Whilst Australia has a knack of producing low budget thrillers and crime dramas, many of which have launched the careers of those behind and in front of the camera, Bad Girl falls short in its capacity to reel you in and keep you interested in the plight of the characters. There is superficiality in the characterisations that make it hard to understand the motivations of the various players. We are given little information about events that have taken place prior to the point where the film kicks off and therefore it is impossible to understand, or care much about, the actions of the two teenage protagonists or the supporting characters. First time writer-director Fin Edquist has the crux of a good film here, but it just doesn’t realise the potential of the premise and ultimately feels as superficial as the house into which Amy (Sara West) has just moved with her parents Peter (Benjamin Winspear) and Michelle (Felicity Price).
The family relocation coincides with Amy’s release from juvenile detention and, needless to say, Amy is less than impressed with the decision by her clueless parents to set up camp in a modernist, open-plan house in the Australian countryside that Peter has designed. By presenting Amy as a generic teen troublemaker, complete with piercings, green hair, secret drug stash and corny dialogue – “I dunno. I guess I’m just bad” – Edquist seems to believe this is enough to convince us of her bona fides as a particularly problematic teen rebel. The problem is that we never get any real understanding of the course of events that landed her in jail and much of her behaviour upon arrival at the new abode is in reaction to being uprooted from her life in the city and plonked smack bang in the middle of nowhere, a move that seems more to do with Peter wanting to use the house to showcase his architectural skills to potential clients than anything else. The only real insight we get into Amy’s past is the fact that she was adopted by Peter and Michelle about 10 years earlier. However, the fact that Peter is a jerk (and Winspear’s performance lacks any nuance whatsoever that might make his character in some way sympathetic) makes it pretty easy to see why Amy might not be particularly keen to stick around.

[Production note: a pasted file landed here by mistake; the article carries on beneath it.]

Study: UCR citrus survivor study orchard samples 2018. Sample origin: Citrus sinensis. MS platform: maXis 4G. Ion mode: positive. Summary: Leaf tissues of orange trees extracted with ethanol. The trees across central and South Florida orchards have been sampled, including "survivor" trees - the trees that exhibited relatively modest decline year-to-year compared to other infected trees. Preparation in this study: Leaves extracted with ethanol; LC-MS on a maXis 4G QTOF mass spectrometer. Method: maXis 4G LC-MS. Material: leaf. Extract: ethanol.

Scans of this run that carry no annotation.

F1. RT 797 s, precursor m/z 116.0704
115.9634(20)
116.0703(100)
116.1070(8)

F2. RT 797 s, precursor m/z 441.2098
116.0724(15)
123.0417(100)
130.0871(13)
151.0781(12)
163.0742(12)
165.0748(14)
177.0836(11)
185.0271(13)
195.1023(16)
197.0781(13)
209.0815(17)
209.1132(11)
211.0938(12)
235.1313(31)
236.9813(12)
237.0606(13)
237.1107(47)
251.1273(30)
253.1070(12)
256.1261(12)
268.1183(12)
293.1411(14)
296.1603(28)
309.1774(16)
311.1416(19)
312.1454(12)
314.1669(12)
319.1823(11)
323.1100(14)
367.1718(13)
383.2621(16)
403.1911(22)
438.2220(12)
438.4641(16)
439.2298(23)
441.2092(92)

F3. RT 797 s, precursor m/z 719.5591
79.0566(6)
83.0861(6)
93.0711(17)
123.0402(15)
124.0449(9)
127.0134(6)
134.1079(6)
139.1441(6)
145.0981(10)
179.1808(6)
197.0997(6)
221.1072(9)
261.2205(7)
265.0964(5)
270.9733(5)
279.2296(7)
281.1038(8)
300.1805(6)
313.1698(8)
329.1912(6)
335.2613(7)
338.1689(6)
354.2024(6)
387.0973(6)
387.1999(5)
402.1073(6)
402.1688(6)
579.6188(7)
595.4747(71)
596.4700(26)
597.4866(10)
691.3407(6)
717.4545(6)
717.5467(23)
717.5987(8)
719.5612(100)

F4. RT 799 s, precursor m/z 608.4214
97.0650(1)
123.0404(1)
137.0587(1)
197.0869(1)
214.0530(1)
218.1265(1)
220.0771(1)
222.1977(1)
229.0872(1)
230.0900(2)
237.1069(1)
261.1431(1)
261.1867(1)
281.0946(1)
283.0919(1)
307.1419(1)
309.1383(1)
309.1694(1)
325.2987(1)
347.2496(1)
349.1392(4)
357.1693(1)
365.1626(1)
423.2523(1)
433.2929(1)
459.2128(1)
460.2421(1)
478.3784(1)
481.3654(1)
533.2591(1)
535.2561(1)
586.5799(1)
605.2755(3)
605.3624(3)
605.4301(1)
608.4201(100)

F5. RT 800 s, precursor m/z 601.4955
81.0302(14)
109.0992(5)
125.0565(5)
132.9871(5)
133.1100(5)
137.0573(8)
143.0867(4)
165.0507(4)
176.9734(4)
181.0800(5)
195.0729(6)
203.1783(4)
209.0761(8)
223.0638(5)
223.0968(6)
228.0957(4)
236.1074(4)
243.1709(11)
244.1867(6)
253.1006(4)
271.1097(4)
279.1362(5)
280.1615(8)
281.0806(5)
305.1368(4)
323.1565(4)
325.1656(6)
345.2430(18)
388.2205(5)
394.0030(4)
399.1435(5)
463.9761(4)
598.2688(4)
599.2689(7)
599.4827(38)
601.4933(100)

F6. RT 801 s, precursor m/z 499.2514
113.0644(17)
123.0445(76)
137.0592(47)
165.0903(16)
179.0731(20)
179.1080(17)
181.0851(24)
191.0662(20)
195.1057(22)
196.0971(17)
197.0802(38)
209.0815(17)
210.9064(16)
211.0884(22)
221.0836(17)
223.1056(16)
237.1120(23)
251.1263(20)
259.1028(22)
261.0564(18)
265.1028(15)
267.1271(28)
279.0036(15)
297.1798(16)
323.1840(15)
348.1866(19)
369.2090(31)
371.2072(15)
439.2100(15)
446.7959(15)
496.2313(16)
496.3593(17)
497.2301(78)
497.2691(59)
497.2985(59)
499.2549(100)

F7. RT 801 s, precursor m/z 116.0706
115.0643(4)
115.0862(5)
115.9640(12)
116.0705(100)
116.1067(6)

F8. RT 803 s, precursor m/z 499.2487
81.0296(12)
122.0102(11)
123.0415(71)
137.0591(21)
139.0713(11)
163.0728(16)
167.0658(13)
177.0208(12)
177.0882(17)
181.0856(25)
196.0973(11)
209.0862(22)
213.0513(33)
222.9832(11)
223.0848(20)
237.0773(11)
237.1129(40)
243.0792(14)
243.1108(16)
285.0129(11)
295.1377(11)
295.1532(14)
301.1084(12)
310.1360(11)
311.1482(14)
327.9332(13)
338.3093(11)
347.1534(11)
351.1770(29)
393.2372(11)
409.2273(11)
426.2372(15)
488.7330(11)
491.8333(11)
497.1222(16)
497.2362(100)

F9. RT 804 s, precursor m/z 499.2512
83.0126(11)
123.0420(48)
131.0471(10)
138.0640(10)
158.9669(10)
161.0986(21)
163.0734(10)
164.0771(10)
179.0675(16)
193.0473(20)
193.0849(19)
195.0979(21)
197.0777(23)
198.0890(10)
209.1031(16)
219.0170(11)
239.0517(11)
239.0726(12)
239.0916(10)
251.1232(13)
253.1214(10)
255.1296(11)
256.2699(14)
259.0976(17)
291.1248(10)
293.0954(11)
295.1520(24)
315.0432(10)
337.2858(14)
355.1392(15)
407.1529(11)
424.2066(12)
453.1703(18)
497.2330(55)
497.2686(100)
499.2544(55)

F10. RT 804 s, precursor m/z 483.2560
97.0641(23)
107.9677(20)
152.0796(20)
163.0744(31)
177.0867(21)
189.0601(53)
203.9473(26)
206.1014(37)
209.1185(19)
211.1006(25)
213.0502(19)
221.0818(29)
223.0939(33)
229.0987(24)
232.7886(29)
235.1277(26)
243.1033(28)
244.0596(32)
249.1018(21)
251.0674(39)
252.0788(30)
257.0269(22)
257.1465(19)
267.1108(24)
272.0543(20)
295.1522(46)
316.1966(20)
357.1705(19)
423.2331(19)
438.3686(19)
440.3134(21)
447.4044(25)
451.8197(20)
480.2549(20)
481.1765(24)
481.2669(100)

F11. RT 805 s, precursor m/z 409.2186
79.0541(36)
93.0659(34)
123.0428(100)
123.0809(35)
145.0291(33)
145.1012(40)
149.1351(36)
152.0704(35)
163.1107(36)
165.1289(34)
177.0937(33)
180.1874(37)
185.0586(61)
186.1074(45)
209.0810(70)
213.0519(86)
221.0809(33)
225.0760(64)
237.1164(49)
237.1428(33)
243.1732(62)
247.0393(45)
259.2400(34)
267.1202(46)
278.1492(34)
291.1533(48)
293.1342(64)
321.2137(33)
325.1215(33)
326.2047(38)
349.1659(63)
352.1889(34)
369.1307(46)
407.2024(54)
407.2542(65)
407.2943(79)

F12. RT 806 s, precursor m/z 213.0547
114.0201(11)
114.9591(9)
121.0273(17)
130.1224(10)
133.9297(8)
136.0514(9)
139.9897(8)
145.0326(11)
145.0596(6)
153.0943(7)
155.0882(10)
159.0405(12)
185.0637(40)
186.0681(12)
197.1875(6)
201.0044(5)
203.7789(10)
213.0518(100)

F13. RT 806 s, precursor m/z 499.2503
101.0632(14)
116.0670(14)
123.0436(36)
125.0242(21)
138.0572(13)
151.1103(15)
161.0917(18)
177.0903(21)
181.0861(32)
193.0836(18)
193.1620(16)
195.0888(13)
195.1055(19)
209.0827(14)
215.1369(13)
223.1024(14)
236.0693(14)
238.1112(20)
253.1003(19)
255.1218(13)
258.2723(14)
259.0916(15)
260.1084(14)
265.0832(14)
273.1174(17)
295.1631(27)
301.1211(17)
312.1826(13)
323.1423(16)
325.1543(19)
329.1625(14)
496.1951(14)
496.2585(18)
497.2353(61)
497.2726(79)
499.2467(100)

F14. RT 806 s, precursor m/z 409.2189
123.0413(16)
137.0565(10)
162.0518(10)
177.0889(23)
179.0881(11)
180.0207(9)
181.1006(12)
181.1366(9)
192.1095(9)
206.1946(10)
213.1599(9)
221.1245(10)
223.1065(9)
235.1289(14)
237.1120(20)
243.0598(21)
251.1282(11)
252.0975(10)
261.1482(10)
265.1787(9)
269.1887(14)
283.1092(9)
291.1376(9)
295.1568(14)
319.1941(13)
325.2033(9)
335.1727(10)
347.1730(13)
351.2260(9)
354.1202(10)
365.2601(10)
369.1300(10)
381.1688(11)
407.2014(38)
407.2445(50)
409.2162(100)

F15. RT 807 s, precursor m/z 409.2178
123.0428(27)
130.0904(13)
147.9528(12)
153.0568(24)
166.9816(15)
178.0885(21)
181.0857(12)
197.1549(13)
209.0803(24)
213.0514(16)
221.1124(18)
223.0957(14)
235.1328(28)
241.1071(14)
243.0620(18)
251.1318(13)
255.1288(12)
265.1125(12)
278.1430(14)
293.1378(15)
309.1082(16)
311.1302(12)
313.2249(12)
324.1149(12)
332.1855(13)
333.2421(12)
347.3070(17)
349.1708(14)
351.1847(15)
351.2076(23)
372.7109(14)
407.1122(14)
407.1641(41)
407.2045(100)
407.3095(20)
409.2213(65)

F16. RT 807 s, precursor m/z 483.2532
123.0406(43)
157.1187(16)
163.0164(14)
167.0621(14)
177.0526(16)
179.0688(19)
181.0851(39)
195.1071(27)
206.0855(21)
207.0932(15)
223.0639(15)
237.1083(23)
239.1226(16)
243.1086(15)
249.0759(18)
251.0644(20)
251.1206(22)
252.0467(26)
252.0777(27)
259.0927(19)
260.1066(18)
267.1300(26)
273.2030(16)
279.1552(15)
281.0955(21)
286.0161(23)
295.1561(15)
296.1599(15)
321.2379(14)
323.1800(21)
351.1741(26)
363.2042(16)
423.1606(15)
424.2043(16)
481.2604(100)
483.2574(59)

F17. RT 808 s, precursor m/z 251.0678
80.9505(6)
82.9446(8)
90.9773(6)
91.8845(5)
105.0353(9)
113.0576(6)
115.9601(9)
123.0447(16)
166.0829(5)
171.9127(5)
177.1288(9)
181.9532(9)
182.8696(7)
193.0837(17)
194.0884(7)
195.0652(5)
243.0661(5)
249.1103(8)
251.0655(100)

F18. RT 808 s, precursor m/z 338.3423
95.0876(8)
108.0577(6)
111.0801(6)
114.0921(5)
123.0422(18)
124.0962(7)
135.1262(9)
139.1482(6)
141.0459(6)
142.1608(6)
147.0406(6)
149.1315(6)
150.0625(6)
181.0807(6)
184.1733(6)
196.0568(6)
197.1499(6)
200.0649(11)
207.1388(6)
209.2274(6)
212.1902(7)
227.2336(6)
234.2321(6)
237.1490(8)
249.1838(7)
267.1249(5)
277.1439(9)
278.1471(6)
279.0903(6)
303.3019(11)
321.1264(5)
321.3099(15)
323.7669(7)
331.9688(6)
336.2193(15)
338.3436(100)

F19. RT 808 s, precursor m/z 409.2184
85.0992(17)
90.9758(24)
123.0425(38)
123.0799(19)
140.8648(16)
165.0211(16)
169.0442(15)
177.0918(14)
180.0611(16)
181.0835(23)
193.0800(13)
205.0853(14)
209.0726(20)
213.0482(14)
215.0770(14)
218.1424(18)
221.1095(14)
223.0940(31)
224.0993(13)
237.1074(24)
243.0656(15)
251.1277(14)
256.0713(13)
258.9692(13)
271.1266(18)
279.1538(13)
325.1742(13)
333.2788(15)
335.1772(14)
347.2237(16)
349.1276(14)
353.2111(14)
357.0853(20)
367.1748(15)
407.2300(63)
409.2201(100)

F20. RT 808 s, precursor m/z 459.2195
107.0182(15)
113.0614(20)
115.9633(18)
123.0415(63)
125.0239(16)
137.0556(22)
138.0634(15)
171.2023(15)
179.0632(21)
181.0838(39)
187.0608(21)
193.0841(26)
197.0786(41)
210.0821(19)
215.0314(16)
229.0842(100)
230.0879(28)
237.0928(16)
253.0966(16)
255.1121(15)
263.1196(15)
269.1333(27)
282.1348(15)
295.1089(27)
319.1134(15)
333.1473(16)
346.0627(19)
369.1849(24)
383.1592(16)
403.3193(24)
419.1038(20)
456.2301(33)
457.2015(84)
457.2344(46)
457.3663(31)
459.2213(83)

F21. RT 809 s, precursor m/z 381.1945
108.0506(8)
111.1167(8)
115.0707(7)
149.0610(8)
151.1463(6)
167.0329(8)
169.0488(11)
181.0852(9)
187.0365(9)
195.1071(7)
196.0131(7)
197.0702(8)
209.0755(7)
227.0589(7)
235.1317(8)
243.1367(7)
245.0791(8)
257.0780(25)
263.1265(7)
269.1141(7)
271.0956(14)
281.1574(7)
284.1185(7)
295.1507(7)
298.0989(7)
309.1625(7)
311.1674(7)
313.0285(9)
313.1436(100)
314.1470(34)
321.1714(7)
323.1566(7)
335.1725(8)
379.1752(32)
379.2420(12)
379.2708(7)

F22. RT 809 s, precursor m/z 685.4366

It is when Amy makes her bid for freedom that she encounters Chloe (Samara Weaving) for the second time (having previously crossed paths when Chloe approached Peter and Michelle to offer her services as a cleaner) and a tenuous friendship begins to form with an undercurrent of sexual attraction that comes to the surface. As the power balance starts to shift, tension builds as it becomes apparent that there is more to Chloe than meets the eye. However, just as the relationship between Amy and Chloe is building towards something really interesting and intense, the story conspires to separate them for a lengthy period, which only serves to sap the film of much of its energy. The two girls are the strength of the film and switching the focus from them to Michelle and Peter is an opportunity lost.
Perhaps it is budget constraints or a lack of oversight during pre-production, but there is a lot left unsaid that certainly could have made it much easier to care about the various participants in the drama. At the end of the day, not even a score by Warren Ellis can prevent Bad Girl from playing out like a 90-minute episode of Home and Away and there are even a couple of River Boy-esque types living on the neighbouring property who clash with Amy and her family. If nothing else, it is a considerable achievement from Edquist to get the film into cinemas given the current domination of overseas content on local screens and whilst the Western Australia-shot film collected some gongs at their state film awards, it is just a shame that Bad Girl doesn’t pack more of a punch.